Saturday, September 26, 2009

Mimosa Trees and Memories

Mimosa Trees and Memories

by Gina Below

In June in the South, Alabama to be exact, just before the stifling heat of July and August set in, the Mimosa Trees bloom. To most this event goes unnoticed or maybe it is cursed depending on how you feel about Mimosa Trees. To me it is a heralded event, one I’m not even aware that I look forward to until I see the pink blooms appear. Their soft scent whispers to me and I go back in time to the summers of my youth. It is one of my earliest memories, to little to climb the giant Mimosa Tree in my Mother’s yard; I was relegated to the tire swing. I envied my older siblings as they could climb to the lofty heights of green, into the fan like wonder and then one day the amazing pink blooms would appear and I just knew this tree was magic.

Later my Mother would put in a garden swing, but the magic of the tree would remain ever present in my childhood it must have been ancient, as I have not seen a Mimosa Tree to match its girth ever, and it forked and branched off to create natural seats that perfectly fit our backsides. We would spend hours there, laughing and dreaming, whining and complaining, planning our next escapade, or tormenting the loser that didn’t get to the tree in time to have the privilege to sit in her perfect wonder. Sitting up in the cool haven of the safety of her branches she was always there to guard us and protect us. Secrets were told and kept, and no danger would come to us there. More than once I have sat there alone in search of the calm peace that I thought could only be found in her cool branches. Later when I thought myself to grown-up for such nonsense, I would sit in the swing under her branches, unknowingly still seeking the calm she brought to my life.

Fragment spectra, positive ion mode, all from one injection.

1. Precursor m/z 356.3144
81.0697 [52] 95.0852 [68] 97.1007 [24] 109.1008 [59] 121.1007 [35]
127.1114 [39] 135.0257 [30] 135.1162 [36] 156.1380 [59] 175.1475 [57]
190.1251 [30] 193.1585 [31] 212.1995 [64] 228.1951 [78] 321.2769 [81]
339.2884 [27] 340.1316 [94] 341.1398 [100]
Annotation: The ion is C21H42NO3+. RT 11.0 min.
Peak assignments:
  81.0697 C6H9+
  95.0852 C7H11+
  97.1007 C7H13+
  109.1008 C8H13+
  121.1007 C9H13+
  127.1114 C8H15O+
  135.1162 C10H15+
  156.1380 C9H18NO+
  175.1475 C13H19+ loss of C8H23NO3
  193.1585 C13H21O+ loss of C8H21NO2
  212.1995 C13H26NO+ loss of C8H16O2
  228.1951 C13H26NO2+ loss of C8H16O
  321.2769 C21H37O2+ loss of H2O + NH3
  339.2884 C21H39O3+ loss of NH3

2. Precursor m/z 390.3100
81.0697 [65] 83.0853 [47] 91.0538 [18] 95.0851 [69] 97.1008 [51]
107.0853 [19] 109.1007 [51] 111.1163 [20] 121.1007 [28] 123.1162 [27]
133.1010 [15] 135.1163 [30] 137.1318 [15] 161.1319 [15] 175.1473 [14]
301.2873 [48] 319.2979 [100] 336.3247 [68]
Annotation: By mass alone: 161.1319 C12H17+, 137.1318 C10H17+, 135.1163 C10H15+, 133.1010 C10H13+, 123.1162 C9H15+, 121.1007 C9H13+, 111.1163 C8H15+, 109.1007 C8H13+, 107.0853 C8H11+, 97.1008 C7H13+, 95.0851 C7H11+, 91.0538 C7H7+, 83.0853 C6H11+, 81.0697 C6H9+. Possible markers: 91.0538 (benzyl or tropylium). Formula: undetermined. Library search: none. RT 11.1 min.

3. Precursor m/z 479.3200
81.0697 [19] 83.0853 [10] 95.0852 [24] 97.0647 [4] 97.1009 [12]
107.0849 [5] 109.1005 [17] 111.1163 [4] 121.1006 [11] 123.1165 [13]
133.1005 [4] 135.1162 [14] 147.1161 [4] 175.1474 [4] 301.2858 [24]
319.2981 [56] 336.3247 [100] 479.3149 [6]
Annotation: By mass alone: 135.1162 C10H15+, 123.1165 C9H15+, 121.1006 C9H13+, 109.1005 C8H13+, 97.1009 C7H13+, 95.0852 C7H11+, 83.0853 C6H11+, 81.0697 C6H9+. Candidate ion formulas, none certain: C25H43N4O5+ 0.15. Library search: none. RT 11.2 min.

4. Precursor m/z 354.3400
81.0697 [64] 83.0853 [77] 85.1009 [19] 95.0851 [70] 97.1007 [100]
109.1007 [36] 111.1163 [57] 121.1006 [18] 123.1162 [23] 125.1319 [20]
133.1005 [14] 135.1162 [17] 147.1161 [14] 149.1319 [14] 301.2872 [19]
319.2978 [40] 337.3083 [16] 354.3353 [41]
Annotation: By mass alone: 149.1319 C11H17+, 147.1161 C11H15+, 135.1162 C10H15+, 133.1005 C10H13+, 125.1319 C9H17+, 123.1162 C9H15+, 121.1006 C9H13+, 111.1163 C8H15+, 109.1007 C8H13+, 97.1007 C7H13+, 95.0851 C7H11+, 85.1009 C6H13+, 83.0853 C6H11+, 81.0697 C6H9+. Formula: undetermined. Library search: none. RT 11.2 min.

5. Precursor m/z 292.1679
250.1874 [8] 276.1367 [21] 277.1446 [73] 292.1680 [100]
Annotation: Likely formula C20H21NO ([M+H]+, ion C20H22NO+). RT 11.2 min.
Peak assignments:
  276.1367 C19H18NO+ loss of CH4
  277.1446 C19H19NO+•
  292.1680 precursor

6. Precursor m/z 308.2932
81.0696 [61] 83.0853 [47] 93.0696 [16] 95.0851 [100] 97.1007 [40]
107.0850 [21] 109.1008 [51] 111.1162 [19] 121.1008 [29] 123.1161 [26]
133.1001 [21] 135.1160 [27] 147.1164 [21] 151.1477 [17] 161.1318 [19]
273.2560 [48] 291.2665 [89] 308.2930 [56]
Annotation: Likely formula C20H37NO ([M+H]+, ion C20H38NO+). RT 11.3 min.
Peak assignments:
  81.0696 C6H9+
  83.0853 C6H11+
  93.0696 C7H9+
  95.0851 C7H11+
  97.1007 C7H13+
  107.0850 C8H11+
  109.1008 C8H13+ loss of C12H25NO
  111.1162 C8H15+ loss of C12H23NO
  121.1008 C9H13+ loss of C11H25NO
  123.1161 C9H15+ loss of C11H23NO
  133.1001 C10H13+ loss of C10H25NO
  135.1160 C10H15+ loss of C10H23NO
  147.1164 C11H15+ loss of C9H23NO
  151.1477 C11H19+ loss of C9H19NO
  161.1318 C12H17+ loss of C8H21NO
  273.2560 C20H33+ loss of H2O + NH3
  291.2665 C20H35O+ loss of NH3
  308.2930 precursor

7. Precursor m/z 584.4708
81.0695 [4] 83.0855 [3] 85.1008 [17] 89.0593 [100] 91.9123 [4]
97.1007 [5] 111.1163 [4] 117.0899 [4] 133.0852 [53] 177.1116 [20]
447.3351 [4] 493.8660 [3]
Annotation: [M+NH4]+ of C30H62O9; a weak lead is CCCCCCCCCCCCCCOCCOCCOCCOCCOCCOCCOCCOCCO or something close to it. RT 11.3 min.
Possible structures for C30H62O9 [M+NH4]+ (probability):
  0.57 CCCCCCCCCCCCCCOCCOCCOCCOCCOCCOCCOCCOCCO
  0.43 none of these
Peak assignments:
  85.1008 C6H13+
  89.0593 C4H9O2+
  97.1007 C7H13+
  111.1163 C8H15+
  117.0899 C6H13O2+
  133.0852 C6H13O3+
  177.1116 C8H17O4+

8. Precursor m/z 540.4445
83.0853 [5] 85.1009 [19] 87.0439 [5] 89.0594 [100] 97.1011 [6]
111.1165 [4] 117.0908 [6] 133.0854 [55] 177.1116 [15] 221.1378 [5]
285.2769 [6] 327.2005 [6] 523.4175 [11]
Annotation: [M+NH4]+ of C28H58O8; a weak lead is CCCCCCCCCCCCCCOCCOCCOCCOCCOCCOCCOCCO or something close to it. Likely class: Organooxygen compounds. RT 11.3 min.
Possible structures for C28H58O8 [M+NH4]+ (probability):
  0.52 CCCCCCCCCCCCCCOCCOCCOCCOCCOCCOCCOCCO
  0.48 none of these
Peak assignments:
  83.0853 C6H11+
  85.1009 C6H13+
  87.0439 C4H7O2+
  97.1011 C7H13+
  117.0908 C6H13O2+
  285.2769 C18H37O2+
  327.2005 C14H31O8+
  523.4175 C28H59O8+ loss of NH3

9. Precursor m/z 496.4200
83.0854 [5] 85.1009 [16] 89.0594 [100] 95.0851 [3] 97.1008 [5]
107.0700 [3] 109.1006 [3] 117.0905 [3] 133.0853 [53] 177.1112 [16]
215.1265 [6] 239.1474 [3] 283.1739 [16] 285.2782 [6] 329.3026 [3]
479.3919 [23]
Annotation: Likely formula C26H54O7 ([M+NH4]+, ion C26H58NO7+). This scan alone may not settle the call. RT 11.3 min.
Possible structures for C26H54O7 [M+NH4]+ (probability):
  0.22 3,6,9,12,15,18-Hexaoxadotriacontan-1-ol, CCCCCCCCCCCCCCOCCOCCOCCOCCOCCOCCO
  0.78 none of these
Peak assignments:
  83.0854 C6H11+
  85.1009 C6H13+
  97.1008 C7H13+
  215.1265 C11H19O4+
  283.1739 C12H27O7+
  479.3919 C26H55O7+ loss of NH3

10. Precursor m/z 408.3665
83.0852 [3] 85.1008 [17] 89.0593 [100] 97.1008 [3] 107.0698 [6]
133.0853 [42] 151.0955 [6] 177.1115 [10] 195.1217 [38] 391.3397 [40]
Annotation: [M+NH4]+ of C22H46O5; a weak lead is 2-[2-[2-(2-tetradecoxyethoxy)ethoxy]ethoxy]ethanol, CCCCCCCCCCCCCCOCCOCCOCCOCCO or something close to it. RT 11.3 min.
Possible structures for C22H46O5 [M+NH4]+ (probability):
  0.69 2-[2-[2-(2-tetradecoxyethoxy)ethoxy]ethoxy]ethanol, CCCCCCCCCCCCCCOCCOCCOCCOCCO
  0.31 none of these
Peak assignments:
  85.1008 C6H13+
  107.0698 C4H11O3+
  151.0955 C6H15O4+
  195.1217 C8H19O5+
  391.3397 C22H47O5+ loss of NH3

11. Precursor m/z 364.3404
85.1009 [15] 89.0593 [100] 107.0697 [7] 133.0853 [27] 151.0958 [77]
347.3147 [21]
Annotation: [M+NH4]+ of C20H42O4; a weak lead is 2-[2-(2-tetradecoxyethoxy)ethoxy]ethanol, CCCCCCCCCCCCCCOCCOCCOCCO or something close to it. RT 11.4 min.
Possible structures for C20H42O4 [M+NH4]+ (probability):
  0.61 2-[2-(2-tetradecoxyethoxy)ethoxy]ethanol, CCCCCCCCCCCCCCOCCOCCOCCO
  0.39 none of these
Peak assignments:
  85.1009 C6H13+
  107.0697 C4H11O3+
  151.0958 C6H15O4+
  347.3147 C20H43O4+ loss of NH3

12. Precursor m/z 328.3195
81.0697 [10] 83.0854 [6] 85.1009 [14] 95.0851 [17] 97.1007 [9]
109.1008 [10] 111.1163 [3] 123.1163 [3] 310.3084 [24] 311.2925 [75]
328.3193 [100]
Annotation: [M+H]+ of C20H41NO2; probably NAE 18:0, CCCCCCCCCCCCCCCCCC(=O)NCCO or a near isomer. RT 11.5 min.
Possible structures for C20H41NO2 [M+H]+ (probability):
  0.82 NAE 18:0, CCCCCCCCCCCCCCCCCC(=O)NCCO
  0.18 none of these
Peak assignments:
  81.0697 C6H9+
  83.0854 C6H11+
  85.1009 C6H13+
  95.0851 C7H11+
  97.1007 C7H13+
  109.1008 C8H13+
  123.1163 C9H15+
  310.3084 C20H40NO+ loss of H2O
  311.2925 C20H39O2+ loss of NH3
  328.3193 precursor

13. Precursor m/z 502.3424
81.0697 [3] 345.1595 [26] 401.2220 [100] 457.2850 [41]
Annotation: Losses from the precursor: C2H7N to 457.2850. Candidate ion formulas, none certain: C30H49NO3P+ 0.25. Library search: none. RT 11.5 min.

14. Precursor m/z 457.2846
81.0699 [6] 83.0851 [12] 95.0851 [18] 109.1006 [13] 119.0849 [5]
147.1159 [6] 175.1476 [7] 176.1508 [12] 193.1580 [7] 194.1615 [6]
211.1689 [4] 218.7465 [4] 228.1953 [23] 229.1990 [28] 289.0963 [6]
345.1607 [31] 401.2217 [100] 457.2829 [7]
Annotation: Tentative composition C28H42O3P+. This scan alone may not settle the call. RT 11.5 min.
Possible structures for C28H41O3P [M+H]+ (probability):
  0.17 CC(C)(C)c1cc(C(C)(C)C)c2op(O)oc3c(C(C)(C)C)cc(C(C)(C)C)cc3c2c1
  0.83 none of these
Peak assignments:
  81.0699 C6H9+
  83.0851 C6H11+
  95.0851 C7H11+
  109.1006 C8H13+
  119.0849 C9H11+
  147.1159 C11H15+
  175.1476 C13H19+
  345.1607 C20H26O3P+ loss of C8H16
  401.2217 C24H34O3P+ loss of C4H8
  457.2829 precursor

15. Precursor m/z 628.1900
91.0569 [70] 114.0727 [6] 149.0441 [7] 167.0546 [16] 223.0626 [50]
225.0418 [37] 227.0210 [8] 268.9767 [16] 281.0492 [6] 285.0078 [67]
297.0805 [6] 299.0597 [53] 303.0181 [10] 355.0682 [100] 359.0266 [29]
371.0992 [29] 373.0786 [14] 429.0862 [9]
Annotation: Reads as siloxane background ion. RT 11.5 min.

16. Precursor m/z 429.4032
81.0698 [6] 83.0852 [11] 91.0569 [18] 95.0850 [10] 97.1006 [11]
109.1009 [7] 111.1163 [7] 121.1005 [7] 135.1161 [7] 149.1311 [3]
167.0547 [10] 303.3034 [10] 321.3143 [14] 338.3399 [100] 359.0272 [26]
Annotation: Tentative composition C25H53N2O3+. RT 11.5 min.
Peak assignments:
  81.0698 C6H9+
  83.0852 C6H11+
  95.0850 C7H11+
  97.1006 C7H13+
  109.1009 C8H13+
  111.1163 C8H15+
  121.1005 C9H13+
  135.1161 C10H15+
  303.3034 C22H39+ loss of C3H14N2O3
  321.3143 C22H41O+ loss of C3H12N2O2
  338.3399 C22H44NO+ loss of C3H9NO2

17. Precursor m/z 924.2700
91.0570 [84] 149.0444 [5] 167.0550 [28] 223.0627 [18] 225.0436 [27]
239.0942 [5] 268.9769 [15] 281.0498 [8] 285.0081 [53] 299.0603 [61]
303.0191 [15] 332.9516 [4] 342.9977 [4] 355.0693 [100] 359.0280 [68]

Life waits for no one and change comes, and we all must move on. The day I came home to my Mother’s house and realized that our Mimosa Tree was gone I grieved. My sister LeAnne and I stood out in the yard, holding hands and mourned our lost childhood friend. We spoke of the rain soaked blossoms and summer evenings when the leaves would fold up and sleep with the magic of the lightning bugs floating through the branches and the hours and hours that were spent as she watched us grow. We never realized that she too grew and would move on, until too late. But she waited for us to grow up before she silently faded.

She was the ever-present guardian of our youth, our fort, the crows nest to our pirates ship, our hiding place if only from ourselves. She was our childhood, if only in part. The pink blossoms bring that back for me every year, like snap-shots of wonderful memories and I smile.



Gina grew up on a farm in rural Cullman Alabama, which is North of Birmingham. She is one of seven siblings, number five to be exact. A truck drivers daughter with a heavy dose of Southern Baptist upbringing on her Mother's side thrown in for good measure. She and her husband of 25 years live on a farm in central Alabama where they raise cattle and their four children. Her husband Steve will be publishing his book next month "Pigskin Dreams".